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FrankWest107

removing repaint to expose original paint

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Is there any known way to remove a 30 year old repaint from a 80 year old auto to reveal the original factory paint?

I recall using chemical strippers for wood that seemed to remove one layer of paint at a time. Here we have an 80 year old factory paint job that some people say cannot be removed except by abrasion... Has anyone looked into this???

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If the car was prepared properly for the paint job, there would be areas of the original finish where there would be no paint or primer. The rest of the finish would have deep sand scratches all over.

Edited by Roger Walling (see edit history)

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When I restored my '54 Metropolitan it had a bad repaint on it that scrapped off with razor blades, showing the original paint. Getting the original paint and primer off I used chemical stripper.

Edited by Skyking (see edit history)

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It is very true that if the original paint surface was properly prepared then it would be totally scratched. It would seem that a mild paint remover if not left on too long may just take the top repaint layer off. But as you said what would the original surface look like?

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It can be done successfully. The Crane-Simplex seen below used to be owned by a several of clients of mine, I know its complete history and it was given a metallic burgundy and red paint job either prewar or in the mid-1940s.

It is now a part of the Rich Collection in PA and Steve Moskowitz or Mark Lizewskie the Director of the AACA Museum can find out how it was done.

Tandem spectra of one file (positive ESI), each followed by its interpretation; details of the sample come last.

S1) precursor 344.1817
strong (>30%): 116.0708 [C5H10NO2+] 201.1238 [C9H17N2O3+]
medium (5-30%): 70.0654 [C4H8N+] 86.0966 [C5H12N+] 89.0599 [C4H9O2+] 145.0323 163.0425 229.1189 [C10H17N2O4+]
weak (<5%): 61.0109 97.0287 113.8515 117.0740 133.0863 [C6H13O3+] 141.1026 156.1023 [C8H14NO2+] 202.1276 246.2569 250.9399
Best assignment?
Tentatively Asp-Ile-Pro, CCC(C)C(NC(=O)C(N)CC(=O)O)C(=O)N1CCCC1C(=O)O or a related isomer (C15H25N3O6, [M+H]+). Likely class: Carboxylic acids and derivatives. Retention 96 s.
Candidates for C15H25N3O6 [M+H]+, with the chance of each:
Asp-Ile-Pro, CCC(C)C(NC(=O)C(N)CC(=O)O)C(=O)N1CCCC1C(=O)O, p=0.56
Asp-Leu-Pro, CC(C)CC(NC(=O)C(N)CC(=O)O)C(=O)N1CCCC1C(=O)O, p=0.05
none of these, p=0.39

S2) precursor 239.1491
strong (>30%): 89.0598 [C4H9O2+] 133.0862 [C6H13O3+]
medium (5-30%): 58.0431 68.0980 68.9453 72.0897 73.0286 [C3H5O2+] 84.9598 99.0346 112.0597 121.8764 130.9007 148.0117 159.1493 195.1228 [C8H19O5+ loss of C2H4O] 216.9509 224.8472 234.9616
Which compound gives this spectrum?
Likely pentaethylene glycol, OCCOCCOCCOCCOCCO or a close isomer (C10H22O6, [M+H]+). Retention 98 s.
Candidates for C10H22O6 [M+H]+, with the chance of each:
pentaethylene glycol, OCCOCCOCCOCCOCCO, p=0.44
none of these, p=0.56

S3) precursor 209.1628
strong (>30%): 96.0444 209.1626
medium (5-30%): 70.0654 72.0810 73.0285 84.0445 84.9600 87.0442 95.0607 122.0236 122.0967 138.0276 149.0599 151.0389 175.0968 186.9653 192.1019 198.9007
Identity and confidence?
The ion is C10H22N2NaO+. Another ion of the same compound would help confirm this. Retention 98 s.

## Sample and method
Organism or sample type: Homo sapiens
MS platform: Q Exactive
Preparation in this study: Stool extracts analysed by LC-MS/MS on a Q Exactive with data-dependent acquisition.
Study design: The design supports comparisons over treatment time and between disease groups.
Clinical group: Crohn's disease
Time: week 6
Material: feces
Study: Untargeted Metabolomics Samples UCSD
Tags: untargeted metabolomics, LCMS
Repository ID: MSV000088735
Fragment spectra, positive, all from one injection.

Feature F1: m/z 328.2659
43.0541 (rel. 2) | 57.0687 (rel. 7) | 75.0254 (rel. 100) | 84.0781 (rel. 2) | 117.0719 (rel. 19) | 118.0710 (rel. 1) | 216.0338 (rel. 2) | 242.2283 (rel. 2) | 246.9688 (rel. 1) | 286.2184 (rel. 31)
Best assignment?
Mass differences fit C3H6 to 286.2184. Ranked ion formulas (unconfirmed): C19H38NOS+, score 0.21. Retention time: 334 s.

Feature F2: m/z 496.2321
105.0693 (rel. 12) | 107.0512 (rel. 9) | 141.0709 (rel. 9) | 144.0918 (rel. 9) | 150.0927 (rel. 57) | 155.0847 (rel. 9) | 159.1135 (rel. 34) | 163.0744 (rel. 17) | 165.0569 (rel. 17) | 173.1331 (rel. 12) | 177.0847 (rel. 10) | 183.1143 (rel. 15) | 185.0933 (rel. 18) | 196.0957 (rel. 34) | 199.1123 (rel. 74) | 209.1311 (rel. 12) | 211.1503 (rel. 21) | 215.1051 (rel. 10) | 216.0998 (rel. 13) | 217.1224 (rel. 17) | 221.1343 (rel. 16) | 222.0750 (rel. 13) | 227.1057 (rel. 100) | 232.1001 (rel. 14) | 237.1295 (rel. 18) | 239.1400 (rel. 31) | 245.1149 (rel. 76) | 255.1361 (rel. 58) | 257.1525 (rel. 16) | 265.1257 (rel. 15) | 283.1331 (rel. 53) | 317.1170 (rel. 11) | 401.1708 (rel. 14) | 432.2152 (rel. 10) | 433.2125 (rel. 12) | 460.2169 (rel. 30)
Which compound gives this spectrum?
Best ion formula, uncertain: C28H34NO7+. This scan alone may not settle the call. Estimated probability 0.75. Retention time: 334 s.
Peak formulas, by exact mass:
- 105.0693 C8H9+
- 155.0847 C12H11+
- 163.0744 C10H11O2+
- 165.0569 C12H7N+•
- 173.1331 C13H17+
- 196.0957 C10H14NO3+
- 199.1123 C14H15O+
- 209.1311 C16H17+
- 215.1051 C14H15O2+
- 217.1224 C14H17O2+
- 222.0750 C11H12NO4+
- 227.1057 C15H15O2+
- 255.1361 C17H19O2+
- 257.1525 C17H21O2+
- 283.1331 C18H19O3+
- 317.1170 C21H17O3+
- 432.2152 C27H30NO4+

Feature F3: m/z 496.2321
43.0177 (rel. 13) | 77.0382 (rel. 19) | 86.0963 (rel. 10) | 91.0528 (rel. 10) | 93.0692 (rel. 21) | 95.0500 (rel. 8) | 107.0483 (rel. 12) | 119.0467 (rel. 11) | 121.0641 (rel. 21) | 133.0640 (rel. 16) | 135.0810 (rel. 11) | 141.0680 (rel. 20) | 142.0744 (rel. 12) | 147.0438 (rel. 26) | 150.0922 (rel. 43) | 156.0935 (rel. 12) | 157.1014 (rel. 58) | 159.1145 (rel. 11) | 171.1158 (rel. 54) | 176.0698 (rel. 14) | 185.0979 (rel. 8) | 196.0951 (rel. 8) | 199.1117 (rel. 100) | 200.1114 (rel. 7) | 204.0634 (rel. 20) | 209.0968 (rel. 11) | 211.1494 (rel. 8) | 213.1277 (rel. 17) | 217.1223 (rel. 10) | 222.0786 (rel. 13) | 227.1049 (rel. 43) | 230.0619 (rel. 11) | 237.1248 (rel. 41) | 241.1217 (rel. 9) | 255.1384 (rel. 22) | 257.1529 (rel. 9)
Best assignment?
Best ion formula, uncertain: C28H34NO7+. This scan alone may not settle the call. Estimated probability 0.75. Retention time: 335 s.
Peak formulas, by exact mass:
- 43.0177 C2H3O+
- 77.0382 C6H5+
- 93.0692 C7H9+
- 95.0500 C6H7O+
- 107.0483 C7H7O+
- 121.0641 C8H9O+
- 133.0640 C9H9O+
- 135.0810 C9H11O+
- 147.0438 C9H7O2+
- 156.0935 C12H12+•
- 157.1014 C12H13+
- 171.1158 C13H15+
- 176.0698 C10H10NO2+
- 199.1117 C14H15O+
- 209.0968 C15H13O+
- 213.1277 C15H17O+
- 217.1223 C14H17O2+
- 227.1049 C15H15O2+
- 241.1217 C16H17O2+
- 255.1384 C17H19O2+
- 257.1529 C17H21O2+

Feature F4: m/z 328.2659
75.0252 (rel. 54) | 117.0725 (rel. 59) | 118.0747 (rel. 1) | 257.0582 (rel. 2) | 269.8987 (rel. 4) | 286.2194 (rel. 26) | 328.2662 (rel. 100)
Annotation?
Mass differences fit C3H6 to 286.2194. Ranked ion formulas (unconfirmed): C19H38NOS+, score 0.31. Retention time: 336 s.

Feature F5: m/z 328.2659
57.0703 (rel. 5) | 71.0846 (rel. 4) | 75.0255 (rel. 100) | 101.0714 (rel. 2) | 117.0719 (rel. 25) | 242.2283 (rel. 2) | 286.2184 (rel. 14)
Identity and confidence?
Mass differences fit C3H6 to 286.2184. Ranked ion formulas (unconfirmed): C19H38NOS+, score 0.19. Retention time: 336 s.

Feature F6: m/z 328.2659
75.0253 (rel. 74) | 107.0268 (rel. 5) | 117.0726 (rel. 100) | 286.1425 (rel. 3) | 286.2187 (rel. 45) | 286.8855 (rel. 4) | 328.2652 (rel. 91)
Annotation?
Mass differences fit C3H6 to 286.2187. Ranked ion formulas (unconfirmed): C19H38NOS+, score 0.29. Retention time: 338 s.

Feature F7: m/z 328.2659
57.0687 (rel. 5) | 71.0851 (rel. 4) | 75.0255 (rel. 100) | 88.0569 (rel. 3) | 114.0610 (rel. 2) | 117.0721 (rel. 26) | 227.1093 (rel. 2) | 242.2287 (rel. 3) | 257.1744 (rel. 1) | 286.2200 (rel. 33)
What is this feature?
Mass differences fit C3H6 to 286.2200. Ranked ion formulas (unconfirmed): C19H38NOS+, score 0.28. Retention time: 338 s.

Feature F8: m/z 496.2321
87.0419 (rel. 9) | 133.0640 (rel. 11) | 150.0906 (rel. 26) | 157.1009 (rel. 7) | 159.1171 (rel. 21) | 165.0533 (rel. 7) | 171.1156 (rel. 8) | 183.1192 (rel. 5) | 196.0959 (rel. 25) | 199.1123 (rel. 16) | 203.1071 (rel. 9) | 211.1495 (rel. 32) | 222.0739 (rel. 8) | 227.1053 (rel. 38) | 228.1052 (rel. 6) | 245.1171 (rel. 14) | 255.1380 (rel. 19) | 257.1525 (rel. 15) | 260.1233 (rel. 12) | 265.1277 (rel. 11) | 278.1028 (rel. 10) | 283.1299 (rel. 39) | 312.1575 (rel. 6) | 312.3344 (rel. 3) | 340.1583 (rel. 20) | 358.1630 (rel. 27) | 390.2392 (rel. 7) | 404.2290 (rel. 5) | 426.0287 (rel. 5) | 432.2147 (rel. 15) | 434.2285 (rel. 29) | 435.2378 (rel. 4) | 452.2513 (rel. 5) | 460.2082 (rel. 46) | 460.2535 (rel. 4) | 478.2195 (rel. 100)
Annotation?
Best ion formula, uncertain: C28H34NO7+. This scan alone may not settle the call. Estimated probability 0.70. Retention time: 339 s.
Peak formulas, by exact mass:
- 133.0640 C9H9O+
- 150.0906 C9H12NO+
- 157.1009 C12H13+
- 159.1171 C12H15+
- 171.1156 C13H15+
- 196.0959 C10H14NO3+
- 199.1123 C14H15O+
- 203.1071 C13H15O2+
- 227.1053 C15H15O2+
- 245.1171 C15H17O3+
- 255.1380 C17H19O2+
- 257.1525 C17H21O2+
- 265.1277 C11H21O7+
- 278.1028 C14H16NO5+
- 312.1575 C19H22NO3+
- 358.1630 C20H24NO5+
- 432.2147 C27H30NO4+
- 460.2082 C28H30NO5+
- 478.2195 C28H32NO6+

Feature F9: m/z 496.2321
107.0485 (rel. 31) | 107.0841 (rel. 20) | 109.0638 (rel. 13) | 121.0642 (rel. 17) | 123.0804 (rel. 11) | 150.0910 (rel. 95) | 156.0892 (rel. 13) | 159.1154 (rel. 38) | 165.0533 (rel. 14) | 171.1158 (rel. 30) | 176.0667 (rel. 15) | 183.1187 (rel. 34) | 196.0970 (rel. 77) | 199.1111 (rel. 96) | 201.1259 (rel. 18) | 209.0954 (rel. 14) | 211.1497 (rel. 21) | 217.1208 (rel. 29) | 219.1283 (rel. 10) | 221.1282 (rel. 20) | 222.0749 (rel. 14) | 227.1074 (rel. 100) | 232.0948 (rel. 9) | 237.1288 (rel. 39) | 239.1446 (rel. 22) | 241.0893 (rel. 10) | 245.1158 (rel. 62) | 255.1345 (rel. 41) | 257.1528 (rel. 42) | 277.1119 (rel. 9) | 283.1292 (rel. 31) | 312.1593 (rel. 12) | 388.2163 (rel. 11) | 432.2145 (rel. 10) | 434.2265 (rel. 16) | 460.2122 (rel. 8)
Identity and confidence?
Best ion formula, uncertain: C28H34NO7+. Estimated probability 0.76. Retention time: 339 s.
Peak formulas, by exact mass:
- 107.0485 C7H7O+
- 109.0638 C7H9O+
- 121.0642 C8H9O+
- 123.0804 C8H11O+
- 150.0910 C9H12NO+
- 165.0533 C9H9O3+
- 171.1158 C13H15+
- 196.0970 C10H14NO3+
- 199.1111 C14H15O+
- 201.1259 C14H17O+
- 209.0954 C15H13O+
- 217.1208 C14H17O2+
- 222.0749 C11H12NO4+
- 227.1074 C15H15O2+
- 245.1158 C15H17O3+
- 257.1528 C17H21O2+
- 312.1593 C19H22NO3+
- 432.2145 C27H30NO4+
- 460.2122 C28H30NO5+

Even though the original paint is likely to have sanding scratches in it, most of then can many times be wet sanded out with extra fine grit

sandpaper and polished out. View the lower photos of it afterwards to see the results. I was able to see it at Pebble Beach and it was very presentable for an unrestored car. You could also clearcoat the results with either a gloss or semi-gloss or flat finish which would keep bare metal from rusting

If you are a perfectionist it might not suit your needs, but what do you have to lose? You can always repaint it later.

1917SimplexCrane5.jpg

17-Crane-Simplex-5-DV_14-PBC_04.jpg

17-Crane-Simplex-Model-5_DV-14-PBC_i01.jpg

Edited by T-Head (see edit history)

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Do you just want to discover what the original color was, (and there is no clue in the vehicle identification data plate) or do you wish to strip the entire repaint job off in hopes that the original paint could be exposed and refurbished? If it is only to determine what the the original color was, light sanding with fine wet-or-dry paper, 320 or 400, should allow gradual removal of paint down to the original color in an area large enough for detection. Select a place that would not likely have had to have been worked over before the repainting was done. Or, look for original paint in an area that was not painted over when the respray occurred, such as under weatherstripping or under some other removable part.

If you want to uncover the original paint all over, that would be difficult, and no doubt surprises lurk beneath.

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If it was a very poor paint job I have seen paint power washed off. Once on a 54 Chevy panel and again on a 1926 Pierce sold at Hershey last year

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I agree with T-Head. There are several ways to locate the original color but patience and a lot of fine elbow grease is the only way I've ever found ( in my 30 years in the industry). Wet sanding, although it's true it is a form of abrasive, it is however a very low form of abrasive especially when using the finer grits of paper that's necessary to get to the original base coats ( including going down to primers if you so desire ). Once polished the true color comes out more times than not.

Stripping or using chemicals is high risk (if you want to find the true color) as they have the potential to remove or damage layers you were intended to preserve or uncover.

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